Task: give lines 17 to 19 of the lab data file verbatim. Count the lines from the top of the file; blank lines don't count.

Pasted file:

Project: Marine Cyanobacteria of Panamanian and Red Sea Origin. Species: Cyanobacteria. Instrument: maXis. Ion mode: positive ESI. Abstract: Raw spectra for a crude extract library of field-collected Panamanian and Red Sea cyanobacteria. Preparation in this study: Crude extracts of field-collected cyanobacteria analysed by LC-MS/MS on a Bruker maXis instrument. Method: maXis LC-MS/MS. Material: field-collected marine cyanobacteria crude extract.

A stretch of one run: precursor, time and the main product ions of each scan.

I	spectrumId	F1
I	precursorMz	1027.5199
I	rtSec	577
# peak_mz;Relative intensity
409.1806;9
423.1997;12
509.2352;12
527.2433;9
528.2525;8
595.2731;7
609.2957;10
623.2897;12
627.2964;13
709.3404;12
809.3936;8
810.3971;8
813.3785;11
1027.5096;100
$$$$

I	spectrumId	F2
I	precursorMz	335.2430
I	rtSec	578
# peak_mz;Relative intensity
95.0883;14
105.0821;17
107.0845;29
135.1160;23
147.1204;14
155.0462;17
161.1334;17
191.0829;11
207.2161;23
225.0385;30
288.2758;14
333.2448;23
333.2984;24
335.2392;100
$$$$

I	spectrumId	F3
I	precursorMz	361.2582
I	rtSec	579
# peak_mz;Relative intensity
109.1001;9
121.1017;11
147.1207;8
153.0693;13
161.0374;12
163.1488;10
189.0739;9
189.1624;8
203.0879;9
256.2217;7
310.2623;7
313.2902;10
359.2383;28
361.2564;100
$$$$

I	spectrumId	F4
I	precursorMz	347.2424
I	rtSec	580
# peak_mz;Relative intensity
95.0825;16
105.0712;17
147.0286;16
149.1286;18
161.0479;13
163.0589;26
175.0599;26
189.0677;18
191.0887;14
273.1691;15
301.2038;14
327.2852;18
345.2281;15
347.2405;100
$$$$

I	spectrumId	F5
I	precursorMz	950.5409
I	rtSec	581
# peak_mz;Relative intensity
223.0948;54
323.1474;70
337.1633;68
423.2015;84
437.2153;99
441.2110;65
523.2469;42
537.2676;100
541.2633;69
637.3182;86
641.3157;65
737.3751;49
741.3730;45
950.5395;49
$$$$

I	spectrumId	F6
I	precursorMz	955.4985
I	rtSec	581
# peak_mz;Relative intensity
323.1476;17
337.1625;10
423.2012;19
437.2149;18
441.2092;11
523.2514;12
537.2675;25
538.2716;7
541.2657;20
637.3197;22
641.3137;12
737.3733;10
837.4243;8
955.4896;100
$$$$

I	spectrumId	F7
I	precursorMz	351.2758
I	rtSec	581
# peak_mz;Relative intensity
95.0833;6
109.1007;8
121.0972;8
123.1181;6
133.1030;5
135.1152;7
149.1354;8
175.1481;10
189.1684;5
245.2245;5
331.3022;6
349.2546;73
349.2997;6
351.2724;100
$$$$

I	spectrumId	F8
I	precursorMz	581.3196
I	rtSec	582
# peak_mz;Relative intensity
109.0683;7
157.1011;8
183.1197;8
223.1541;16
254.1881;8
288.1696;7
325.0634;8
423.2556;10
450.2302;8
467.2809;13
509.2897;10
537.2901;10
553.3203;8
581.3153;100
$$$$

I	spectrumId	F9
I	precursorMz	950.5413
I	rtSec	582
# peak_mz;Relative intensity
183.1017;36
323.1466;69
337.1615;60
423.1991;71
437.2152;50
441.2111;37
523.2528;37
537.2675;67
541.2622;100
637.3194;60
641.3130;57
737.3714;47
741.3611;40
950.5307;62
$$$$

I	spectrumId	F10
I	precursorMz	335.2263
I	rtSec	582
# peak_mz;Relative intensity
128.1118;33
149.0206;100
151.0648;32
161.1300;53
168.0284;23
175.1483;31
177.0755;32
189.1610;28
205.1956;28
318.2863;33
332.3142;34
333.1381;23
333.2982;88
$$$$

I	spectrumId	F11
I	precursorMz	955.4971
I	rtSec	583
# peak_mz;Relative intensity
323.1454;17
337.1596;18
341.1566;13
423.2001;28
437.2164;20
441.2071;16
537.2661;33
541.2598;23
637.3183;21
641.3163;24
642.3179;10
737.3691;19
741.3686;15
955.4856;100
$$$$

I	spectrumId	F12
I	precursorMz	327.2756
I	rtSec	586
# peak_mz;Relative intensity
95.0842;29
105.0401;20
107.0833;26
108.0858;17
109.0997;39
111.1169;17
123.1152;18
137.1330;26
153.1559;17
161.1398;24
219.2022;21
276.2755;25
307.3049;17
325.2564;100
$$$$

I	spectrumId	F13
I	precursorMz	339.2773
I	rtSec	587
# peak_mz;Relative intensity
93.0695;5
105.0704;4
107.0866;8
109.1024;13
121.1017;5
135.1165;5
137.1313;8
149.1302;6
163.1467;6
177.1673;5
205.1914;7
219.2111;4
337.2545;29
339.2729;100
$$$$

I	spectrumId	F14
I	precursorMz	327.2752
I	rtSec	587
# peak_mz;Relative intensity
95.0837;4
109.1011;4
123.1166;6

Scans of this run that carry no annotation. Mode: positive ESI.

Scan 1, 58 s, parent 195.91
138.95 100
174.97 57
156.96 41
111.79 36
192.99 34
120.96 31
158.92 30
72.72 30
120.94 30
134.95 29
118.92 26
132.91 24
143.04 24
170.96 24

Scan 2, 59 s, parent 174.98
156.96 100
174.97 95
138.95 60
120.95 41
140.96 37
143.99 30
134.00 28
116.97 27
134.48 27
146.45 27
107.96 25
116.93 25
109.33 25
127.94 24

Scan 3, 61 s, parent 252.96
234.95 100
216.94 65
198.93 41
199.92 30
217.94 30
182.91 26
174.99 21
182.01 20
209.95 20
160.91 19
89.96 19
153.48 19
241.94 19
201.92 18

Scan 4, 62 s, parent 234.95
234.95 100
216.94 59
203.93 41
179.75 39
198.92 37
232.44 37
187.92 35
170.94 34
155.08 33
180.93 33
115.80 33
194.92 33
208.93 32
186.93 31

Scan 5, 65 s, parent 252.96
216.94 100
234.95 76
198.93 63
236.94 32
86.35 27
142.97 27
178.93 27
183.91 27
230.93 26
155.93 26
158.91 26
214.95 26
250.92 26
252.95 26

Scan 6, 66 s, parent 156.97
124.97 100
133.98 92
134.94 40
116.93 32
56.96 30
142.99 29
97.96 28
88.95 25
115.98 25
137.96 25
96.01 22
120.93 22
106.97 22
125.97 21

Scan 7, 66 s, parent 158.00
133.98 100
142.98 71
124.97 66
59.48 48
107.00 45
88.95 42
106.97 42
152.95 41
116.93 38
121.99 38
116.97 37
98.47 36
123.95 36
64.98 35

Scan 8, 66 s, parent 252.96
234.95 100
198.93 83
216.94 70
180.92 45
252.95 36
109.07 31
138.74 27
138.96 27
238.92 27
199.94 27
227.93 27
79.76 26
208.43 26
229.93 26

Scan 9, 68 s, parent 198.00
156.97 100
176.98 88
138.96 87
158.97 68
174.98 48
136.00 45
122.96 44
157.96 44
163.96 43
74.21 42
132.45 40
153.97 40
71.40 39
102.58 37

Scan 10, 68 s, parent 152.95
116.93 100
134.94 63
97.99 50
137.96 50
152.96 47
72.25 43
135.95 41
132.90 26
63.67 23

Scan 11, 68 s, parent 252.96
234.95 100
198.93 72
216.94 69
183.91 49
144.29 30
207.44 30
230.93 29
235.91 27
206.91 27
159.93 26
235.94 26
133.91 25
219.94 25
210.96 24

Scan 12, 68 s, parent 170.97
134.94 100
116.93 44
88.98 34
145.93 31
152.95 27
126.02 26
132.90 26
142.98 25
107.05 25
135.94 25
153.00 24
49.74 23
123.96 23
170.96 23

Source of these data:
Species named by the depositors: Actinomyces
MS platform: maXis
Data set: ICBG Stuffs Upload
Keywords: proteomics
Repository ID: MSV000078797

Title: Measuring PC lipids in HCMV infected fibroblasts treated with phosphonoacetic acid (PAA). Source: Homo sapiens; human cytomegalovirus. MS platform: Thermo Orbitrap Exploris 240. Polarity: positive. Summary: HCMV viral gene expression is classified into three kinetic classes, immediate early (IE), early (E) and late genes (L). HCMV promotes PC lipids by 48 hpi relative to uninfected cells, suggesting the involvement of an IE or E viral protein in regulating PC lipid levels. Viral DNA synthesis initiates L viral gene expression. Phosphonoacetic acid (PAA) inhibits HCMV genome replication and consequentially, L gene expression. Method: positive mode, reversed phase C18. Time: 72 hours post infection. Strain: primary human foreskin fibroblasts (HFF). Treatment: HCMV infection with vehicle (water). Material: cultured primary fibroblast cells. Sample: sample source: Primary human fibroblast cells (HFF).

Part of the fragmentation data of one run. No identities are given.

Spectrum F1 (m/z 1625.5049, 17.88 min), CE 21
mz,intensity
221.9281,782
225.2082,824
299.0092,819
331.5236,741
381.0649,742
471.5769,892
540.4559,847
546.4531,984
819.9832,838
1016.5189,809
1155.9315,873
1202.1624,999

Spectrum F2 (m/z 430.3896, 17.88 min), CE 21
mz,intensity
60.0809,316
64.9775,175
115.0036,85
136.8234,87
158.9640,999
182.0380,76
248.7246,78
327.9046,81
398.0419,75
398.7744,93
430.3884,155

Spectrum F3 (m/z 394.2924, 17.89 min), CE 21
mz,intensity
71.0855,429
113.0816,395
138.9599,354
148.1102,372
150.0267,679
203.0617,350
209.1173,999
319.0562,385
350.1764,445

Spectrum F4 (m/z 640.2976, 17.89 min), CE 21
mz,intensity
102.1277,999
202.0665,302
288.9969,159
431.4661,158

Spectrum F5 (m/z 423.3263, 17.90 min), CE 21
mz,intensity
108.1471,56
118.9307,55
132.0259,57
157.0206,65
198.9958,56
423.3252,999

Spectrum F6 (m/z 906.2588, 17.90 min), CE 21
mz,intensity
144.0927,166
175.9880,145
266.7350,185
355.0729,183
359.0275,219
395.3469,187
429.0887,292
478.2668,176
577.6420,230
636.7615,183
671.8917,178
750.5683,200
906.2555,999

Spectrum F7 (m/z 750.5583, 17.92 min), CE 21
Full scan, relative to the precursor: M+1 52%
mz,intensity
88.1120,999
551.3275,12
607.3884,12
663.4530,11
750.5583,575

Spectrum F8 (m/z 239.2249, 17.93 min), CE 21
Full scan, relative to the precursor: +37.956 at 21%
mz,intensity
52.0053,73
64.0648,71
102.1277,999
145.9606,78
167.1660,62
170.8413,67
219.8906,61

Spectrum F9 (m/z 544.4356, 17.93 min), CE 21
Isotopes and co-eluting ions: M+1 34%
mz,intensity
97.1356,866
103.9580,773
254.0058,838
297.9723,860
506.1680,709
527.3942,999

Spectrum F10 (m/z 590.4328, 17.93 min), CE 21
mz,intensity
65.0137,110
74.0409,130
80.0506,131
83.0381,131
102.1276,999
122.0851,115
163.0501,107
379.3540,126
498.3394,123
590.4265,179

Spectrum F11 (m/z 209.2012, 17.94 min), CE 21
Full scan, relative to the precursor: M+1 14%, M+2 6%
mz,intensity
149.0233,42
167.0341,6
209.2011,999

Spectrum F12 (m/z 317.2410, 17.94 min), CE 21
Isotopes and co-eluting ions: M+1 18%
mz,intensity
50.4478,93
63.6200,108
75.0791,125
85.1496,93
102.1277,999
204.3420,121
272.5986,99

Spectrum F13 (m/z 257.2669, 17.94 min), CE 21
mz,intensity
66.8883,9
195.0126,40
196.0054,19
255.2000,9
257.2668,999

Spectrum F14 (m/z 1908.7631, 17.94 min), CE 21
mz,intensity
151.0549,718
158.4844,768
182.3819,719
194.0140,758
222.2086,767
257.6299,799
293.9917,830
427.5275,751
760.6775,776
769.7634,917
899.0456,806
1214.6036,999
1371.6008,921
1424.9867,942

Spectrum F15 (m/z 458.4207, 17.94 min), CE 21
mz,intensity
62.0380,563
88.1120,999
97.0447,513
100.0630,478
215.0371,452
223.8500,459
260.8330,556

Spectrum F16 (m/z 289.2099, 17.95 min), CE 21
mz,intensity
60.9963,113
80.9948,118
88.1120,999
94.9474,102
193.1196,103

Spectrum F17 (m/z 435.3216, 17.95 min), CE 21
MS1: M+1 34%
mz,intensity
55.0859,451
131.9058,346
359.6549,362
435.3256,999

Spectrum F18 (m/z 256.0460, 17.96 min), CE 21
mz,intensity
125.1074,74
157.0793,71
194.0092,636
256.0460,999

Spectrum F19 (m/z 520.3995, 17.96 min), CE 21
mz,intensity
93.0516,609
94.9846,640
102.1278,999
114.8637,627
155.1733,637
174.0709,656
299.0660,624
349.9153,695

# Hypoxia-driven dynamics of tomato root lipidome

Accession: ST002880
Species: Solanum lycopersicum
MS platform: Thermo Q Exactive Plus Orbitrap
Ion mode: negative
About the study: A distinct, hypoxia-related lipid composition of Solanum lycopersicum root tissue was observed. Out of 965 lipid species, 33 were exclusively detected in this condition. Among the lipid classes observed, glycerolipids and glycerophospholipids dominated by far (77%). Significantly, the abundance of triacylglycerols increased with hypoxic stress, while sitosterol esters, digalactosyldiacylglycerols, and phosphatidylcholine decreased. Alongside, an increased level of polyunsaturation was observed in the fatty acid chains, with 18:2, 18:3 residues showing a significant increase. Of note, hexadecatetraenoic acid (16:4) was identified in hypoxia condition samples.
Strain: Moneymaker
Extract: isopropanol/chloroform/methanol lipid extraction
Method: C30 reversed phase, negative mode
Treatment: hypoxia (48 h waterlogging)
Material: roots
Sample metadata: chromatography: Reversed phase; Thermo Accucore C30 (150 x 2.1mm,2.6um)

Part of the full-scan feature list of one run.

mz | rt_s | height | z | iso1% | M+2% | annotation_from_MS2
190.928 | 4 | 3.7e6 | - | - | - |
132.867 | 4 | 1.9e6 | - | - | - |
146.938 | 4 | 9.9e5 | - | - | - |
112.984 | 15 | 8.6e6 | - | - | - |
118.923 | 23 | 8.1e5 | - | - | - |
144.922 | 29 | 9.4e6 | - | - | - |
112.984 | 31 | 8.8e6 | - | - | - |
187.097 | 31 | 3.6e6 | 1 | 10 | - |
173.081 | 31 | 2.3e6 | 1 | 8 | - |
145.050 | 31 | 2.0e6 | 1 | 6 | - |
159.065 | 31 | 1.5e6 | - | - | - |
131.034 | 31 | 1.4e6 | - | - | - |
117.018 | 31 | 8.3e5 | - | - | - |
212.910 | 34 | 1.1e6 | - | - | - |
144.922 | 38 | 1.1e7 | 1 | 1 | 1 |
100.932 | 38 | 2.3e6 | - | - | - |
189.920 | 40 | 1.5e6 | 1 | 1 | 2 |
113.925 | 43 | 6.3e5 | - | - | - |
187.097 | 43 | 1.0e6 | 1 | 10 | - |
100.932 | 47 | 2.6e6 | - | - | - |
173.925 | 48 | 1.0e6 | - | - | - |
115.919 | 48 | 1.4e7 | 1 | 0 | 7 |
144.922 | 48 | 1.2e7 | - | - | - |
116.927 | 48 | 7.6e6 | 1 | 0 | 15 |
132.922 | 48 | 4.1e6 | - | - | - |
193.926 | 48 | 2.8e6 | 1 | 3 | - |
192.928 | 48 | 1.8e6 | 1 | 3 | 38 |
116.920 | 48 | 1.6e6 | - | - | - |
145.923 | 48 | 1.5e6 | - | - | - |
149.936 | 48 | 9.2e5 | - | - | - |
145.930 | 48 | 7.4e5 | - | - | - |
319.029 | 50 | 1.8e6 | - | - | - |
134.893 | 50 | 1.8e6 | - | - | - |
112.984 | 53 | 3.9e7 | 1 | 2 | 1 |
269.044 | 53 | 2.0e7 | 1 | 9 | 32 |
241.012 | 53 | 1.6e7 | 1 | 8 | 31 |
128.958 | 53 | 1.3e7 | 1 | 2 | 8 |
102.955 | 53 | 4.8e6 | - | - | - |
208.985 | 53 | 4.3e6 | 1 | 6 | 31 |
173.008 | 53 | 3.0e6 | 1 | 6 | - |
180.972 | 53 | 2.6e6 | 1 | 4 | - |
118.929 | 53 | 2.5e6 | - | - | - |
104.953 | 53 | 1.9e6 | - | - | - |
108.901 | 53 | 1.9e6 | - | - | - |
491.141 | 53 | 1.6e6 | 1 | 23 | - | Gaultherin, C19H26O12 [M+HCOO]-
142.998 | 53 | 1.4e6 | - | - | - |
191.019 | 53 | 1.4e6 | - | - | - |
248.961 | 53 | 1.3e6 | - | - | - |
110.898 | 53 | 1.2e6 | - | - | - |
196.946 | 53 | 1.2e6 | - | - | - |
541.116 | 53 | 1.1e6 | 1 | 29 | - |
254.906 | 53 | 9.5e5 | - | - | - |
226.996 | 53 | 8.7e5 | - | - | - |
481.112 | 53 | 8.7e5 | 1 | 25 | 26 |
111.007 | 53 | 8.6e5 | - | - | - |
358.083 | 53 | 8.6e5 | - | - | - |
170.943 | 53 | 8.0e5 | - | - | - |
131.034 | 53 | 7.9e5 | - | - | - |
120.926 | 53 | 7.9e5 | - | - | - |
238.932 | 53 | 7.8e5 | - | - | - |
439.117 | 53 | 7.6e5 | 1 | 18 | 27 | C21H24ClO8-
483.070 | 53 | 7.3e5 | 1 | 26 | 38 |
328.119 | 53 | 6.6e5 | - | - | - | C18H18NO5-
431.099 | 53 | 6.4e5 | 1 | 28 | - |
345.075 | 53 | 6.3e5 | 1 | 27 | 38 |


809.3936;8
810.3971;8
813.3785;11